Jeff Gold­blum

IS JEFF GOLD­BLUM THE MOST CHARM­ING PER­SON ON EARTH? BY THE END OF OUR 25-MINUTE IN­TER­VIEW, the cel­e­brated ac­tor has sung to me not once, but twice; asked me to “tap him on the shoul­der,” hop­ing that we “meet in the flesh”; and urged me to give “a big hug and a kiss to ev­ery­one in Canada.” Be­fore I’ve asked a sin­gle ques­tion, the 66-year-old is al­ready ask­ing me about my life — specif­i­cally, whether I’ve ever been to Los An­ge­les, where he lives with his wife and two chil­dren and where he’s been play­ing weekly jazz nights with his band, the Mil­dred Snitzer Or­ches­tra, for three decades. Recorded live from L.A.’s Rock­well Ta­ble and Stage, Gold­blum’s forth­com­ing al­bum, The Capi­tol Stu­dios Ses­sions, cap­tures a night full of playful im­pro­vi­sa­tions and guest singers.

Why do you live where you do?

I al­ways wanted to be an ac­tor, and that caused me to move from Pitts­burgh to New York City to study. That’s when I fell into do­ing Broad­way and then a movie or two. Robert Alt­man saw me in a play and put me in Cal­i­for­nia Split; that was the first time I ever saw Los An­ge­les, to be in a movie with El­liott Gould and Ge­orge Se­gal. Af­ter that, an agent said, “Come on out to Los An­ge­les and we’ll show you around,” then I never left.

What has been your most mem­o­rable or in­spi­ra­tional gig and why?

In the mid-’70s, I moved to Cal­i­for­nia, and at the Roxy I saw Gil Scot­tHeron, and Ste­vie Won­der sat in with him on the drums dur­ing a song or two. I still re­mem­ber that as be­ing strik­ing, be­cause I grew up lov­ing Ste­vie Won­der. I think I played that record of his, For Once in My Life, over and over and over again, un­til I wore out the grooves.

What have been your ca­reer highs and lows?

I feel like I’m get­ting bet­ter. I’m

on the thresh­old of my best work, act­ing-wise. These things I’ve done re­cently — [Rick Alver­son’s] The Moun­tain, the three Wes Anderson movies I’ve been lucky to be in, The Life Aquatic, The Grand Bu­dapest Ho­tel and now Isle of Dogs this past year — these have been big highs. I’ve worked with great peo­ple along the way: Steven Spiel­berg, David Cro­nen­berg, Robert Alt­man, Phil Kauf­man — great di­rec­tors and ac­tors. I’ve been very lucky. Lows, let me see; [to him­self] low, low, low. Noth­ing springs im­me­di­ately to mind; I think we’re all re­spon­si­ble not for the cards we’re dealt, but for turn­ing the ex­pe­ri­ence from one thing to an­other.

What’s the mean­est thing ever said to you be­fore, dur­ing or af­ter a gig?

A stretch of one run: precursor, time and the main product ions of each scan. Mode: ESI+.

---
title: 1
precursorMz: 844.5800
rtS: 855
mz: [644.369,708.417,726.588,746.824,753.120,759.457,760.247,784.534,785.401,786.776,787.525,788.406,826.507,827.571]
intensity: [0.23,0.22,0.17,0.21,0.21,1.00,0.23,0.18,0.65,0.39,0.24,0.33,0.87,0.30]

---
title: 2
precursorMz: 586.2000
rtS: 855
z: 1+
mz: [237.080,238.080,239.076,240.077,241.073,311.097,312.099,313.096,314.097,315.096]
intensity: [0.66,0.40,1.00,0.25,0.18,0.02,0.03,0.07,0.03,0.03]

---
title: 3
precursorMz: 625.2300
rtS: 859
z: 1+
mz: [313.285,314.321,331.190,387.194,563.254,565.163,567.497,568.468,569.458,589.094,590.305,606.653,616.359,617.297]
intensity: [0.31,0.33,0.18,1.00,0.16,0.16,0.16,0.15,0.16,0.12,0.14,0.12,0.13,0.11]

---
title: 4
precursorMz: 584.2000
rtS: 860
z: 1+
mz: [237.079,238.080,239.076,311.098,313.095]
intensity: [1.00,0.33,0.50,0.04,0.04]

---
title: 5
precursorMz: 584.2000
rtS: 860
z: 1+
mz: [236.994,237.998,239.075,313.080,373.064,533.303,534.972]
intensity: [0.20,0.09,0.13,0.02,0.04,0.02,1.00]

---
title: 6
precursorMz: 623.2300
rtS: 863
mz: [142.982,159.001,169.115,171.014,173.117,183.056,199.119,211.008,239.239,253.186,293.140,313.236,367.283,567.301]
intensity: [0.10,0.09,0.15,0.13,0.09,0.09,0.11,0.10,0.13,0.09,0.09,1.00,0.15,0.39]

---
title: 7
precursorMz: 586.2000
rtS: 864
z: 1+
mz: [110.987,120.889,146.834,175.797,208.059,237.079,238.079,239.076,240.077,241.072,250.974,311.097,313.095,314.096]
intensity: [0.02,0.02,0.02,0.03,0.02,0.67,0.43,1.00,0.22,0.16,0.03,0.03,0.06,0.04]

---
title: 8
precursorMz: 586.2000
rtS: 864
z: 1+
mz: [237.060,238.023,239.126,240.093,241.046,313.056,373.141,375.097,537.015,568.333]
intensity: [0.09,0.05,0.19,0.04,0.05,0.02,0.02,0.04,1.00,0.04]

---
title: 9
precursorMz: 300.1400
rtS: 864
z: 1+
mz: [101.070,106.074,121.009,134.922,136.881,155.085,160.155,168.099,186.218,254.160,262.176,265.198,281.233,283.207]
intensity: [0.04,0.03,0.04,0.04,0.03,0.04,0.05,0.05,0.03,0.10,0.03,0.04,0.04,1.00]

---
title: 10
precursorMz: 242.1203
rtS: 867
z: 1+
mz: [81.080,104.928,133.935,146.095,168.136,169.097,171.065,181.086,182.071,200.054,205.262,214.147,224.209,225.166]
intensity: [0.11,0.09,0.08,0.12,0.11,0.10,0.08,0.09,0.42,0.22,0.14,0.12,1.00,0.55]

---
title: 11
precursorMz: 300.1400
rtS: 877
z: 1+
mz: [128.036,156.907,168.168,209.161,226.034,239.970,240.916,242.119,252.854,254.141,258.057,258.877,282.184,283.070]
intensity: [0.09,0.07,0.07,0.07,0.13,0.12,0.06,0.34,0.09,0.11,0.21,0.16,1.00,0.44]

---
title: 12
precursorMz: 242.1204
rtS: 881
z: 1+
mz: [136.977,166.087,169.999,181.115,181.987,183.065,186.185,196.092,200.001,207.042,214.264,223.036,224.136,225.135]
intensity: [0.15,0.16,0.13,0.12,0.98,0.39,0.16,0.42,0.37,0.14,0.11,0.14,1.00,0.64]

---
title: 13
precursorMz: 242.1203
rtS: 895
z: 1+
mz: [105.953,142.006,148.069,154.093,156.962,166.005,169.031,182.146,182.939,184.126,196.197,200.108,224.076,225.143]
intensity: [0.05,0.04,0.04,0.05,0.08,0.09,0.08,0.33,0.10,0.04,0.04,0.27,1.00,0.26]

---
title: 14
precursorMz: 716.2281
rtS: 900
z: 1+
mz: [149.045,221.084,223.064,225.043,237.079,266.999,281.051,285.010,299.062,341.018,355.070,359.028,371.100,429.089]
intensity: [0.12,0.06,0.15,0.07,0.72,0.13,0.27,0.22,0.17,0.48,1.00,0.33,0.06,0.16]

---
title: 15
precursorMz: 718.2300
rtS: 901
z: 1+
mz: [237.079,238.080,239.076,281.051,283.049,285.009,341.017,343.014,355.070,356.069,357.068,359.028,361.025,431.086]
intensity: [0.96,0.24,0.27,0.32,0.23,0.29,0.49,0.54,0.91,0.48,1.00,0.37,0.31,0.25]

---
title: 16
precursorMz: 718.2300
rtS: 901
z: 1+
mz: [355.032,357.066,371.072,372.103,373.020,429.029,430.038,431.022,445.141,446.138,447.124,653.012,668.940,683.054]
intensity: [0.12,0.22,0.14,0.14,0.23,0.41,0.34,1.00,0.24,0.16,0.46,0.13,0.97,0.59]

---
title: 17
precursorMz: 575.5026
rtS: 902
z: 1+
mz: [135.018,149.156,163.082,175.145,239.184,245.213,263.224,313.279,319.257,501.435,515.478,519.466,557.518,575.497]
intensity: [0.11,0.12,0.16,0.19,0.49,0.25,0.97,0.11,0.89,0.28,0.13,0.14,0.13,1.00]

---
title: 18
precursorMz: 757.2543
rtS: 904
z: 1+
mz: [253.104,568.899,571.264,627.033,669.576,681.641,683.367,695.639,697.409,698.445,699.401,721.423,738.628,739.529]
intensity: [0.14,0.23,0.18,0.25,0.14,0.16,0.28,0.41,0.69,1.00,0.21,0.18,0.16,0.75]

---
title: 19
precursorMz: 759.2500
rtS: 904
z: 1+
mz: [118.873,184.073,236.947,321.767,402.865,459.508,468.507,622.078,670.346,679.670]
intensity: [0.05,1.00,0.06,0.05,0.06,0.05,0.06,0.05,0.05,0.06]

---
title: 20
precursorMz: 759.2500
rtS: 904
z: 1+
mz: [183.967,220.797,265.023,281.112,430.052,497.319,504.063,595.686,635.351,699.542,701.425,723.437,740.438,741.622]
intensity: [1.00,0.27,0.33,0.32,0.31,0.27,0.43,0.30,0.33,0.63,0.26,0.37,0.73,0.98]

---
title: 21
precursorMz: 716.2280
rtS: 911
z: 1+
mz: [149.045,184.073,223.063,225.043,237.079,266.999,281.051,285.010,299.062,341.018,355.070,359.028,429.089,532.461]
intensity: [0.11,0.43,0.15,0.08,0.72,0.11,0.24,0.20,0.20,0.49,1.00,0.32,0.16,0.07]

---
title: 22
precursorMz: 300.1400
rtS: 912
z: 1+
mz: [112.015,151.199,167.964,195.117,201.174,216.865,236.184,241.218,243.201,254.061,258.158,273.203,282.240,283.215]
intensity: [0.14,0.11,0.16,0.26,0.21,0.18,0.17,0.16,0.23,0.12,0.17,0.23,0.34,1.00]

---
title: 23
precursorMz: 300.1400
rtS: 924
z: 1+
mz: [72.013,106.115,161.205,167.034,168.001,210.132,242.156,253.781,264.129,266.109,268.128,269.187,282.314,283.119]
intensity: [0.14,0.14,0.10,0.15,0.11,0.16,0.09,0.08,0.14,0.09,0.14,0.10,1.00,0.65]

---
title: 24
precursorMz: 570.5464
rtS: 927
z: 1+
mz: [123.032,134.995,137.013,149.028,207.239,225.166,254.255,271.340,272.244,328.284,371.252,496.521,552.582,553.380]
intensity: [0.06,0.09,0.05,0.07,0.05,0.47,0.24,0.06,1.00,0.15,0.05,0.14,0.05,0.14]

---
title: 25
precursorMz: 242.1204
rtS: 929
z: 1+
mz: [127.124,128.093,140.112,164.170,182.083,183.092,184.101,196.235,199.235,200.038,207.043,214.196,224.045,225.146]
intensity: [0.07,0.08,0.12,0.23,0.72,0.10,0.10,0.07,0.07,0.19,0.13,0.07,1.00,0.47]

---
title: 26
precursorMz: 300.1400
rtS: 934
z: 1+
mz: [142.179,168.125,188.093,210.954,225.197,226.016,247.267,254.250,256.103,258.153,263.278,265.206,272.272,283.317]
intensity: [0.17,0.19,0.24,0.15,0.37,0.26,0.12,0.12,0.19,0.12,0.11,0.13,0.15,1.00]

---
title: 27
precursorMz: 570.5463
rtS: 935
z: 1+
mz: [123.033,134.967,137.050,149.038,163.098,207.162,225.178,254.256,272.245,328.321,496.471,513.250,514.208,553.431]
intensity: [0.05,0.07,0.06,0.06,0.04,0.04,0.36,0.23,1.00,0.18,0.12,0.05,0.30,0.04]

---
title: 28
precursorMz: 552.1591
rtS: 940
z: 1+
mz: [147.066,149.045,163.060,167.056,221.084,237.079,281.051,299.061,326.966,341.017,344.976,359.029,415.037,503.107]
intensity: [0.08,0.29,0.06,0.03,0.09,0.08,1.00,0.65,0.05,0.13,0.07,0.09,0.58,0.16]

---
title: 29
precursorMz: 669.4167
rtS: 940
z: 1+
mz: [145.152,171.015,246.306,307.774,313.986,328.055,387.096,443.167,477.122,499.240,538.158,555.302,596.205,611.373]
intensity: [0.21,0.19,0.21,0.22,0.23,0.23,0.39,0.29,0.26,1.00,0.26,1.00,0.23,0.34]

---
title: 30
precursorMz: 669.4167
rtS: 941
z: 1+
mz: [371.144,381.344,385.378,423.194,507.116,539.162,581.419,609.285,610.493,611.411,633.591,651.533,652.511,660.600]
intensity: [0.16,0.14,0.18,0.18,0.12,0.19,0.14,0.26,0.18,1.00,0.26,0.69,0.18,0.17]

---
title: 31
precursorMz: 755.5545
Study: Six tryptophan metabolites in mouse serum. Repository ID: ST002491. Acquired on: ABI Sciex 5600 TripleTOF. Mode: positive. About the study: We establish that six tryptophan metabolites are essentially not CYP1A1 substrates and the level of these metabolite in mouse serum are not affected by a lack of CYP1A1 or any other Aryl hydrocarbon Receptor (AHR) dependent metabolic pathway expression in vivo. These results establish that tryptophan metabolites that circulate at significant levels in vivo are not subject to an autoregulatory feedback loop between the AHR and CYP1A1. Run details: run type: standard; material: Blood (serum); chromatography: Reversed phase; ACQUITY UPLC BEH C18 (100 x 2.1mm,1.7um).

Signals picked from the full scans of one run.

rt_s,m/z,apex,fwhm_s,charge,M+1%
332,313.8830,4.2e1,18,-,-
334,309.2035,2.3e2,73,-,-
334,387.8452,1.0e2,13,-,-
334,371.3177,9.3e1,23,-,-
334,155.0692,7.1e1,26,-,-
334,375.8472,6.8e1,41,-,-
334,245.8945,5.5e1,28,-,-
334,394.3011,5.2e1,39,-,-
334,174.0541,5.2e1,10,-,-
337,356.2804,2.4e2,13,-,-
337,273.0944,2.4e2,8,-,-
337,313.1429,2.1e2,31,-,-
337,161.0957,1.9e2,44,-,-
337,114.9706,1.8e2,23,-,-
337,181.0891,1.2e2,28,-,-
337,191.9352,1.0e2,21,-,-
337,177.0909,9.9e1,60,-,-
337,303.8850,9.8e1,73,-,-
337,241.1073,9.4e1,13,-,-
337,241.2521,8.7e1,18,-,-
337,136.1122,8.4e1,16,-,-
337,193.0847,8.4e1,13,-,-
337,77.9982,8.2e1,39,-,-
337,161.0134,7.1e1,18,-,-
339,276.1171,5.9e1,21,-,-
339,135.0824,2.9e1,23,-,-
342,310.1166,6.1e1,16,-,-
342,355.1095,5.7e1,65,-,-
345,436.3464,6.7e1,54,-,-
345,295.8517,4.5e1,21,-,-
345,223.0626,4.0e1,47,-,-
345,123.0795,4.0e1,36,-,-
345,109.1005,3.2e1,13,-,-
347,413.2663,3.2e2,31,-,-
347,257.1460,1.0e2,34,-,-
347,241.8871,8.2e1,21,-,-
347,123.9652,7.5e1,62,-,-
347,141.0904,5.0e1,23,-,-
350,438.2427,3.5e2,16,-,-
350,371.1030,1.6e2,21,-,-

My very first movie was Death Wish, and Michael Win­ner was a Bri­tish di­rec­tor known for scream­ing at peo­ple and be­ing very mean. I was do­ing my first cam­era re­hearsal for the first shot in the first movie I’d ever done, and I was skulk­ing up the stairs in the movie, along with a cou­ple of other bad guys, and Win­ner yelled at the top of his lungs, in front of ev­ery­body, “Gold­blum! Start! Act­ing! Noooow!” Harsh, and I was burn­ing with hu­mil­i­a­tion. Of course, later, I re­al­ized that it wasn’t the worst piece of di­rec­tion. It’s not rocket sci­ence; “start act­ing now” is pretty good. At the time, it felt pretty mean.

What should ev­ery­one shut up about?

They should shut up about shut­ting other peo­ple up when they’re singing. In­stead of an agreed-upon cy­cle of shame that peo­ple seem will­ing to en­gage in, say­ing, “Oh, keep your day job,” or mak­ing a joke about it, peo­ple should re­strain them­selves from sham­ing peo­ple out of their singing. Ev­ery­body, no mat­ter how they sing, has the right to sing. The beauty is in the joy you get out of it; it’s your birthright to sing. No­body should shut any­body else down when they’re singing.

What do you think of when you think of Canada?

[Singing, to the tune of “Oh Christ­mas Tree”] “Oh Caanadaaa, oh Canadaaa,” I think of the na­tional an­them, be­cause of­ten-times at a gig I’ll ask, “Does any­one know an an­them that isn’t the United States?” and peo­ple will sing that, and sing it proudly.

How do you spoil your­self?

My dad, who was a doc­tor, grew up rather poor when he was young. Into his adult life, when I was a kid, I re­mem­ber him us­ing soap — we had cakes of soap — and he would use the soap down to the very nub. Then, he had a lit­tle con­trap­tion that would take all the nubs of soap and put them to­gether and meld them into a new bar of soap. It was very eco­nom­i­cal, and prob­a­bly very right and cor­rect — but I do a very lux­u­ri­ous thing these days. The nubs get small enough that it’s not en­joy­able for me — I like a big cake of soap — so I throw it away. I go with a new, big cake of soap.

What has been your strangest celebrity en­counter?

Well, peo­ple are mostly de­light­ful when they come up to me, but some­thing they of­ten say is “I look just like you!” This is a wide range of peo­ple! But I al­ways say the same thing: “Well that’s flat­ter­ing to me! I wish I looked like you.”

Who would be your ideal din­ner guest, liv­ing or dead, and what would you serve them?

I love sci­en­tists. Stephen Hawking has a new book com­ing out, and he says some provoca­tive and won­der­ful and in­spir­ing things about the cos­mos, and about right think­ing. I would serve him a smoothie. I made a very nice smoothie this morn­ing. So I would serve a smoothie, which is drink­able through a straw; we have a nice, you know, en­vi­ron­men­tally cor­rect straw in a golden colour.

What song would you like to have played at your fu­neral?

That’s a very good ques­tion. Uhhh, [he semi-sings, find­ing a note], uhhh… It goes like this: [Mr. Gold­blum sings 37 full sec­onds of the pop­u­lar 1934 song “For All We Know” over the phone].

“Ev­ery­body, no mat­ter how they sing, It’s your birthright.”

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